Deputy Defence Minister, Abu Seman Yusop is reported to have said that “seeking flexibility in the job and not low wages was the reason for the non-bumiputra to shy away from joining the Armed Forces”. I do not fully subscribe to the comment made by the minister, and if this is a similar view of the Armed Forces as well, I think it better be supported by facts and figures.
I would like to give my readers the example of my 1965 intake of cadets officers to the Federation Military College (now named Royal Military College). We then had an intake of 78 cadet officers (excluding Singapore cadets) and out of that number, 31 were non-bumiputra cadets; almost 50% of the total. This may surprise many, but that was the reality than. It is worthy to note that we all spoke English to one another, and it was also the language used in classes as well. Even the Malay non-commissioned officers (NCO) instructors spoke English to us, and of course the 'dreaded' Regimental Sergeant Major (RSM) who was a Englishman himself, gave the drill orders in Bahasa Melayu.
There was no talk of 'Ketuanan Melayu' among us Malayan cadets. We eat, slept, play and studied together with no racial barriers, and till today we all honour dearly our friendship. And the moment we meet to reminisce about our days as cadets, they will be instant jokes and laughter at the things that we did together.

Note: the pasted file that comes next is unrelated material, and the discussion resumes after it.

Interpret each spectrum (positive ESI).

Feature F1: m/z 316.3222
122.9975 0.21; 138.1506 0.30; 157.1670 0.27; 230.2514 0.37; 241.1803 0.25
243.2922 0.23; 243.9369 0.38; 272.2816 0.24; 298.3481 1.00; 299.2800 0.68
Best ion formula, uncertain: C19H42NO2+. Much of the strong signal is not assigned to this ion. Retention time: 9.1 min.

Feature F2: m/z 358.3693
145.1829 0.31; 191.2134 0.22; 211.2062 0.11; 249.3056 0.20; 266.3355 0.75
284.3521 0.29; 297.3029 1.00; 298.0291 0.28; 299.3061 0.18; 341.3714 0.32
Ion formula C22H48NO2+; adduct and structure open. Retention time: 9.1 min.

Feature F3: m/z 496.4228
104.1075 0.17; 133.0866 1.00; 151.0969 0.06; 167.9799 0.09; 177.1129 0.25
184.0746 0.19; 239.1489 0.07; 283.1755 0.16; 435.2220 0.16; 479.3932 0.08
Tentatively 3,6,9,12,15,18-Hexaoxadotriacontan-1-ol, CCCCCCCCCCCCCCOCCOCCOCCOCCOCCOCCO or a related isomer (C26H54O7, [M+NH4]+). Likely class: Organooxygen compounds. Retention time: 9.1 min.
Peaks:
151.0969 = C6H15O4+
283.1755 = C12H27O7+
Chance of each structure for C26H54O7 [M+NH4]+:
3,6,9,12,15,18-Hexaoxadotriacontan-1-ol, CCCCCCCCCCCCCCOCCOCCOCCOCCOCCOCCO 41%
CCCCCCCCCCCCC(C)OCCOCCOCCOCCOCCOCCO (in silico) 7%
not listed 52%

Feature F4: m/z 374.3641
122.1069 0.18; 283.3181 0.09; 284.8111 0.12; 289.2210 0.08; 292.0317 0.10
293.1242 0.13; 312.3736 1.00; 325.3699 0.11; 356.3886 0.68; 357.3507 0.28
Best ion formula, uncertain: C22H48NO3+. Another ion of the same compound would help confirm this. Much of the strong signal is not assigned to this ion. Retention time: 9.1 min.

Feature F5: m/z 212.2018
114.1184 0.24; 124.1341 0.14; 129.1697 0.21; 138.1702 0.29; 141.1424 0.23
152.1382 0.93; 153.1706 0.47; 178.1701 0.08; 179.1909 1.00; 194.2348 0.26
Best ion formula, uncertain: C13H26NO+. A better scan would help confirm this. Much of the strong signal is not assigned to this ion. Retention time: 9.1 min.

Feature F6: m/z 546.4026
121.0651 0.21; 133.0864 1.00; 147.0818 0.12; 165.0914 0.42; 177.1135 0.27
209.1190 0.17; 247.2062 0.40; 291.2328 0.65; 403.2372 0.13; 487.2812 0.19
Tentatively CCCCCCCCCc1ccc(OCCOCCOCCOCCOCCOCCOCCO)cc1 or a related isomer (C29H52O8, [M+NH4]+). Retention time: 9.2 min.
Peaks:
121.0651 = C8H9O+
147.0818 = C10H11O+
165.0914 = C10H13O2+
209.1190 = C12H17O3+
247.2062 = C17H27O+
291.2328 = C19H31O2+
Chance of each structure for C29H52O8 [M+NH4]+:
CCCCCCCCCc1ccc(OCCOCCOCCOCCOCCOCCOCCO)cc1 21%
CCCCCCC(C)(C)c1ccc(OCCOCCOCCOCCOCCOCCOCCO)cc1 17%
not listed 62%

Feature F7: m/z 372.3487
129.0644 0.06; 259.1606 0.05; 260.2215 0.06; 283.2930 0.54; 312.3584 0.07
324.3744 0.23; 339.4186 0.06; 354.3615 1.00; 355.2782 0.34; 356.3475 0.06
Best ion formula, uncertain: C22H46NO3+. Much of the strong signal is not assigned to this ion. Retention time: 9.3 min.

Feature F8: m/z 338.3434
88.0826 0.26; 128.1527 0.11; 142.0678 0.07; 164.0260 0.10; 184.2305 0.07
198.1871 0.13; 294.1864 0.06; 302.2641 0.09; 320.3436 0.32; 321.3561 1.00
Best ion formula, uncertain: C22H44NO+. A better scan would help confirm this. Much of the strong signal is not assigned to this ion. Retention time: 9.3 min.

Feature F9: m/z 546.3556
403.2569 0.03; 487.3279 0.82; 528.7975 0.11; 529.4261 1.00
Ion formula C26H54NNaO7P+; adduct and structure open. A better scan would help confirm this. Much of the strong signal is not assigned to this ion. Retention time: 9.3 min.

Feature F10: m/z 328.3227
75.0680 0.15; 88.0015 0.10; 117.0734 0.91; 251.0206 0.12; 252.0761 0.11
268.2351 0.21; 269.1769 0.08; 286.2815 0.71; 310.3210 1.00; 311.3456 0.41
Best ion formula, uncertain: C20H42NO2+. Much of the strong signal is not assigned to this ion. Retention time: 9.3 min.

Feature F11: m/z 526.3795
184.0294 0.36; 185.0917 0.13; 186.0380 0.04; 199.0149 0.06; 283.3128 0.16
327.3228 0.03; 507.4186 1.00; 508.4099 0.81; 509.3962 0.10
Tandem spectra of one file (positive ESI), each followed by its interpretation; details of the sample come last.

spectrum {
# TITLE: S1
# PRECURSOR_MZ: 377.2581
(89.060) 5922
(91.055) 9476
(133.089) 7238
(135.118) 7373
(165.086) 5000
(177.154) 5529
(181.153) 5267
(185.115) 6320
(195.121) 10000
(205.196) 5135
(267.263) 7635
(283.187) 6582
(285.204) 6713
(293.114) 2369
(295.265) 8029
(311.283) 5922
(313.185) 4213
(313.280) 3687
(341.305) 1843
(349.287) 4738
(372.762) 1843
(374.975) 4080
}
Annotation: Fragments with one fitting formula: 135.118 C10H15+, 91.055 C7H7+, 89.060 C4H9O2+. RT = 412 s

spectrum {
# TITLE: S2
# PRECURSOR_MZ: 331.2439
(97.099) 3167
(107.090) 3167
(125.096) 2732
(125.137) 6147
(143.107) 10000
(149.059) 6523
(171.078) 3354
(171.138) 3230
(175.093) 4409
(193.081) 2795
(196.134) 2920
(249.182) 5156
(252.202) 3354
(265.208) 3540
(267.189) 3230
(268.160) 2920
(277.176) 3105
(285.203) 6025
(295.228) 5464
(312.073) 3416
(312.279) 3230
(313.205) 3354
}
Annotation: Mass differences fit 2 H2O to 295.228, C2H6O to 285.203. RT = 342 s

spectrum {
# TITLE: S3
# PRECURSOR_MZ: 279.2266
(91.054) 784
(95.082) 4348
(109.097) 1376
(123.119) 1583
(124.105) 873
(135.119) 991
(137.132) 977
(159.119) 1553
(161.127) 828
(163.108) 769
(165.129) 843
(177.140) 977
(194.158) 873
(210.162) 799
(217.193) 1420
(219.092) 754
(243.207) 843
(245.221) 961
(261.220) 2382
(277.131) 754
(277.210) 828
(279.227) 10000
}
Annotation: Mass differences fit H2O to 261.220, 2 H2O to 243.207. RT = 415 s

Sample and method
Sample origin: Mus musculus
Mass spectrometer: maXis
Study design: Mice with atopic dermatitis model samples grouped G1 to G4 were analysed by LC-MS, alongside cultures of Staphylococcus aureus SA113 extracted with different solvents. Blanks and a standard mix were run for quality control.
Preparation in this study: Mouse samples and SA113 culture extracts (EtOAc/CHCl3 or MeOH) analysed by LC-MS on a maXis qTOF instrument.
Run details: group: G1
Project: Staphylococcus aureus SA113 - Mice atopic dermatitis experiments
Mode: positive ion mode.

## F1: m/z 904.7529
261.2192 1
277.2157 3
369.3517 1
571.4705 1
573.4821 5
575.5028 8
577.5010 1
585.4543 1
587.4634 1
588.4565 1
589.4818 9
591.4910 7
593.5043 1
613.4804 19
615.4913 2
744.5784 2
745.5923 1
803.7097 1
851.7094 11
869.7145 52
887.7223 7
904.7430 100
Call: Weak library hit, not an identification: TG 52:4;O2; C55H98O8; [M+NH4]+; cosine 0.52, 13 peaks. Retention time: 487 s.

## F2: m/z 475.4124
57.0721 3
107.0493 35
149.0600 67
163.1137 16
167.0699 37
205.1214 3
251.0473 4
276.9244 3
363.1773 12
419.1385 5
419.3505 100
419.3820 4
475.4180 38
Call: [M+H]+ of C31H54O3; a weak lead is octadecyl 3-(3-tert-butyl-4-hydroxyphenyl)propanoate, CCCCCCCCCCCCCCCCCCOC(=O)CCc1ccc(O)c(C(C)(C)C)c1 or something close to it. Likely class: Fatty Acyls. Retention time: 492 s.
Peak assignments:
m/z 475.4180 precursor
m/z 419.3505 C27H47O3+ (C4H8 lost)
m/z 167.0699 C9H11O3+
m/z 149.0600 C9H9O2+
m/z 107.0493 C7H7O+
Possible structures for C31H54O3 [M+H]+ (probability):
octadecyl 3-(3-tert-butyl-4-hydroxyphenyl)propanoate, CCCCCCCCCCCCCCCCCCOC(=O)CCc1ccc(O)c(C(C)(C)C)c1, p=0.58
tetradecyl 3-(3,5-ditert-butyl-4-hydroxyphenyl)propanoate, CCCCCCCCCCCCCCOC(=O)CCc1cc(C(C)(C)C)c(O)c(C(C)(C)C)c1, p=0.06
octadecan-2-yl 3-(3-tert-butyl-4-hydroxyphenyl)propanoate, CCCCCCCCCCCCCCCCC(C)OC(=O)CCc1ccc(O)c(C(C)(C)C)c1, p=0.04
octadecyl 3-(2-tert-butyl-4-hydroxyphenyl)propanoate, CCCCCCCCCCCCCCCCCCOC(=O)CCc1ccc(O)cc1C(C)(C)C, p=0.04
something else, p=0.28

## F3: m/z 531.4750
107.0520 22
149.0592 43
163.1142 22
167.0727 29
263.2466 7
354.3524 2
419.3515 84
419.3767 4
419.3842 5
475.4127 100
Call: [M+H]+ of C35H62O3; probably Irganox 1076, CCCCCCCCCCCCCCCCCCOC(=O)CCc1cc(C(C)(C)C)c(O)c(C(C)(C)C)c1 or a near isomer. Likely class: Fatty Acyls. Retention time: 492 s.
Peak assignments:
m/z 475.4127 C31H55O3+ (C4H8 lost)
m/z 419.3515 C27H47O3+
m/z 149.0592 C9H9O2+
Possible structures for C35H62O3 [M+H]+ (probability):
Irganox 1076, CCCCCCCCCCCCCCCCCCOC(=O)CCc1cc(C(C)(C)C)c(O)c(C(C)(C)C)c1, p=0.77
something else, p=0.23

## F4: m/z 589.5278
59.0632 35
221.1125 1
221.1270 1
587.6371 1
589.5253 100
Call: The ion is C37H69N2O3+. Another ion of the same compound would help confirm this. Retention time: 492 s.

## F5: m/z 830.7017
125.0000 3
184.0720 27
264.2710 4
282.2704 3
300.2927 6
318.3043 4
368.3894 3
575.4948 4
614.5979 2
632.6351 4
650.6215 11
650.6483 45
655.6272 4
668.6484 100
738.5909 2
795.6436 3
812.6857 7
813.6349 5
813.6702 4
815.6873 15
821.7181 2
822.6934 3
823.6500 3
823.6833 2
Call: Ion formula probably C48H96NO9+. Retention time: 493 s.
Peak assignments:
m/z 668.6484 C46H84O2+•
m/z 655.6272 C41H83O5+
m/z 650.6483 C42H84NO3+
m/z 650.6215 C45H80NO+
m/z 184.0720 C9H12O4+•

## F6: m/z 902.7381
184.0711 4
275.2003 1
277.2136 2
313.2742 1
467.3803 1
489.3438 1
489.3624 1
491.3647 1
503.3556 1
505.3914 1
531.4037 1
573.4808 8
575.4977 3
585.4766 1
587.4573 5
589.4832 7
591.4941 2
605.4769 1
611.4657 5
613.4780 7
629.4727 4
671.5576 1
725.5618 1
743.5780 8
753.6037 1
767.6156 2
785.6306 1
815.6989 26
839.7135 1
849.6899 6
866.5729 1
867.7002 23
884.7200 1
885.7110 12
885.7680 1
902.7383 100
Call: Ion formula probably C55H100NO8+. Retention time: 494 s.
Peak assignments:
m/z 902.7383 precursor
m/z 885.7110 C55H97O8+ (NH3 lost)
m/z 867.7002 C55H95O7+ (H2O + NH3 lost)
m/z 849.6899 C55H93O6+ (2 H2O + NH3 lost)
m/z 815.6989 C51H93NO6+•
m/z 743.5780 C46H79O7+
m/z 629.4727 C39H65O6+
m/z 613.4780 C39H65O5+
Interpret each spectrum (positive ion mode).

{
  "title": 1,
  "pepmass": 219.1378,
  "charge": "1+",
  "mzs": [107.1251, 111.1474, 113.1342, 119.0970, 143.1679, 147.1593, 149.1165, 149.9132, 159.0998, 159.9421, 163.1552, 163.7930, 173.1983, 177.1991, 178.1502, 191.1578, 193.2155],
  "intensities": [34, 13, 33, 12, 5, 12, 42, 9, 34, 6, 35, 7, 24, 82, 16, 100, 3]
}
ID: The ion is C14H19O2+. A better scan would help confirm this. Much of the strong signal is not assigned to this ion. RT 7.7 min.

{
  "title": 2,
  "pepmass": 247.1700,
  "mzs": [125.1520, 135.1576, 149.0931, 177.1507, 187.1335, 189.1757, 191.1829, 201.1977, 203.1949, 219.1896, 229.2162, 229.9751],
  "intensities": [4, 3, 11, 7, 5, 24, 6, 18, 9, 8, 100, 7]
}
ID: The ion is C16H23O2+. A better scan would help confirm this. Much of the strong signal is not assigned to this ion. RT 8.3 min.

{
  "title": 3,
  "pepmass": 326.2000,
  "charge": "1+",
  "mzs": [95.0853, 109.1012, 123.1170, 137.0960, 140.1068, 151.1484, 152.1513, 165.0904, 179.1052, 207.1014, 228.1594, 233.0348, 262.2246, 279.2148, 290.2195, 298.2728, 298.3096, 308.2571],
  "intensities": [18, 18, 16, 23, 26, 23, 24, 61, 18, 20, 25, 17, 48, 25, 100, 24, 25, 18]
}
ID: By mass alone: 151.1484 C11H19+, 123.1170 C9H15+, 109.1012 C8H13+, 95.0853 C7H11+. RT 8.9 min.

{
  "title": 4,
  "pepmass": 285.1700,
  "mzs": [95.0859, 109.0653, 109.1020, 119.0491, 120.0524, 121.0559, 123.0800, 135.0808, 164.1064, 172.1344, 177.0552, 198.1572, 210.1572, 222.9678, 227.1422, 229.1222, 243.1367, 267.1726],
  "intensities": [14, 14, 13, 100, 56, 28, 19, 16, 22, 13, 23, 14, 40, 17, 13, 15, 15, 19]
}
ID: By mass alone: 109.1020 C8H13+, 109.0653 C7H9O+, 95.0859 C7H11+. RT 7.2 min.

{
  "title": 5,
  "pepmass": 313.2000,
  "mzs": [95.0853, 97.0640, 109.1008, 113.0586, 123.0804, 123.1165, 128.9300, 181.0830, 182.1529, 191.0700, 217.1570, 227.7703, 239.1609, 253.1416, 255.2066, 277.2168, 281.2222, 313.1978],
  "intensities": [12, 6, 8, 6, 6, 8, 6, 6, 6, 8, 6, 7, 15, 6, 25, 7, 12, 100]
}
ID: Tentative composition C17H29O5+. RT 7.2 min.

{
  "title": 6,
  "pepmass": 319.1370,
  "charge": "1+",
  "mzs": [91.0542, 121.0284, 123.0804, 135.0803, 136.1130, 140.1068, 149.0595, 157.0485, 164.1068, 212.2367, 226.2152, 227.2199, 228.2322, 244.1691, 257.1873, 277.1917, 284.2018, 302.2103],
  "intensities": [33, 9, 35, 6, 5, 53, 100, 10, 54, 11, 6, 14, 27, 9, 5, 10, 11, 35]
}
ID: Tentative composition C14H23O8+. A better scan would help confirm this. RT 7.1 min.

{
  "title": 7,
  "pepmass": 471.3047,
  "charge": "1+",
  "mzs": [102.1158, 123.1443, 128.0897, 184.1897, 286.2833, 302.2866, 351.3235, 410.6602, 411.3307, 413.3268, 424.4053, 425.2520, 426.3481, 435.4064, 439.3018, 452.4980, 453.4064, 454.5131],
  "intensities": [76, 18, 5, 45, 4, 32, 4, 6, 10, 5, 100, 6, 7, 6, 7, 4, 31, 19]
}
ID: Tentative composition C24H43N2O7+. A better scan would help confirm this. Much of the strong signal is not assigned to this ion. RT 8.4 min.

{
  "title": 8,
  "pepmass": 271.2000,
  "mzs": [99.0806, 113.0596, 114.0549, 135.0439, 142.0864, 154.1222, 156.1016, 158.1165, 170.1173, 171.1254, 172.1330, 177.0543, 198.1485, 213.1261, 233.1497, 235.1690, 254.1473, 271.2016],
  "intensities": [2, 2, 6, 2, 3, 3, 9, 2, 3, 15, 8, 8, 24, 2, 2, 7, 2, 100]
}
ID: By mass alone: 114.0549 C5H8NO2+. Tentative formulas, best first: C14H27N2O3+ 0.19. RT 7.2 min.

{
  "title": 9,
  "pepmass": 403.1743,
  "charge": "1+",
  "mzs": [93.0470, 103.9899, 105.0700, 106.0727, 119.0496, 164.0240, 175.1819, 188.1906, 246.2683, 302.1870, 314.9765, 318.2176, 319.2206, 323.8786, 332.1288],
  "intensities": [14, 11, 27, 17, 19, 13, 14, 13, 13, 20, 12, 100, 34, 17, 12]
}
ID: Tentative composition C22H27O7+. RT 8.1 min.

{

I believe there is more to what the minister had said with regards to the 'shying away' of non-bumiputra to join the Armed Forces. For one, there is the innate fear and suspicion among the non-bumiputra that the Malays will dominate them in their career development. This is certainly not the case, and from records, the Armed Forces has had several non-bumiputra officers rose to the rank generals. If one could recall, the first Chief of Malaysian Navy was a Malayan of Indian origin. And there were several others who rose to become Divisional and Brigade commanders. I am told that even today, the Army has a Malaysian Indian as the Brigade Commander based in Sarawak.
There are certainly many non-bumiputra that aspires to join the Armed Forces, but remained nonchalant because of the feeling of insecurity working in a majority Malay environment. This feeling did not prevail in the 50's and possibly the early 60's, because all government schools were racially integrated. And the political environment than was one that was sincere in wanting to develop a truly integrated Malayan society. Unlike today, it is politics that had placed a wedge at our social make-up, where Malays are different from the Chinese and Indians. And likewise, Chinese are looked differently from Malays and Indians
If indeed the Armed Forces is serious in wanting to recruit more non-bumiputra into their fold, then the Armed Forces should undertake a serious and comprehensive study as to why non-bumiputra shy away from joining the Armed Forces. Merely taking the words of the minister and claiming it to be the truth is certainly incorrect.
CRUSADE AGAINST CORRUPTION
Posted at 2.55pm on Nov 14, 2008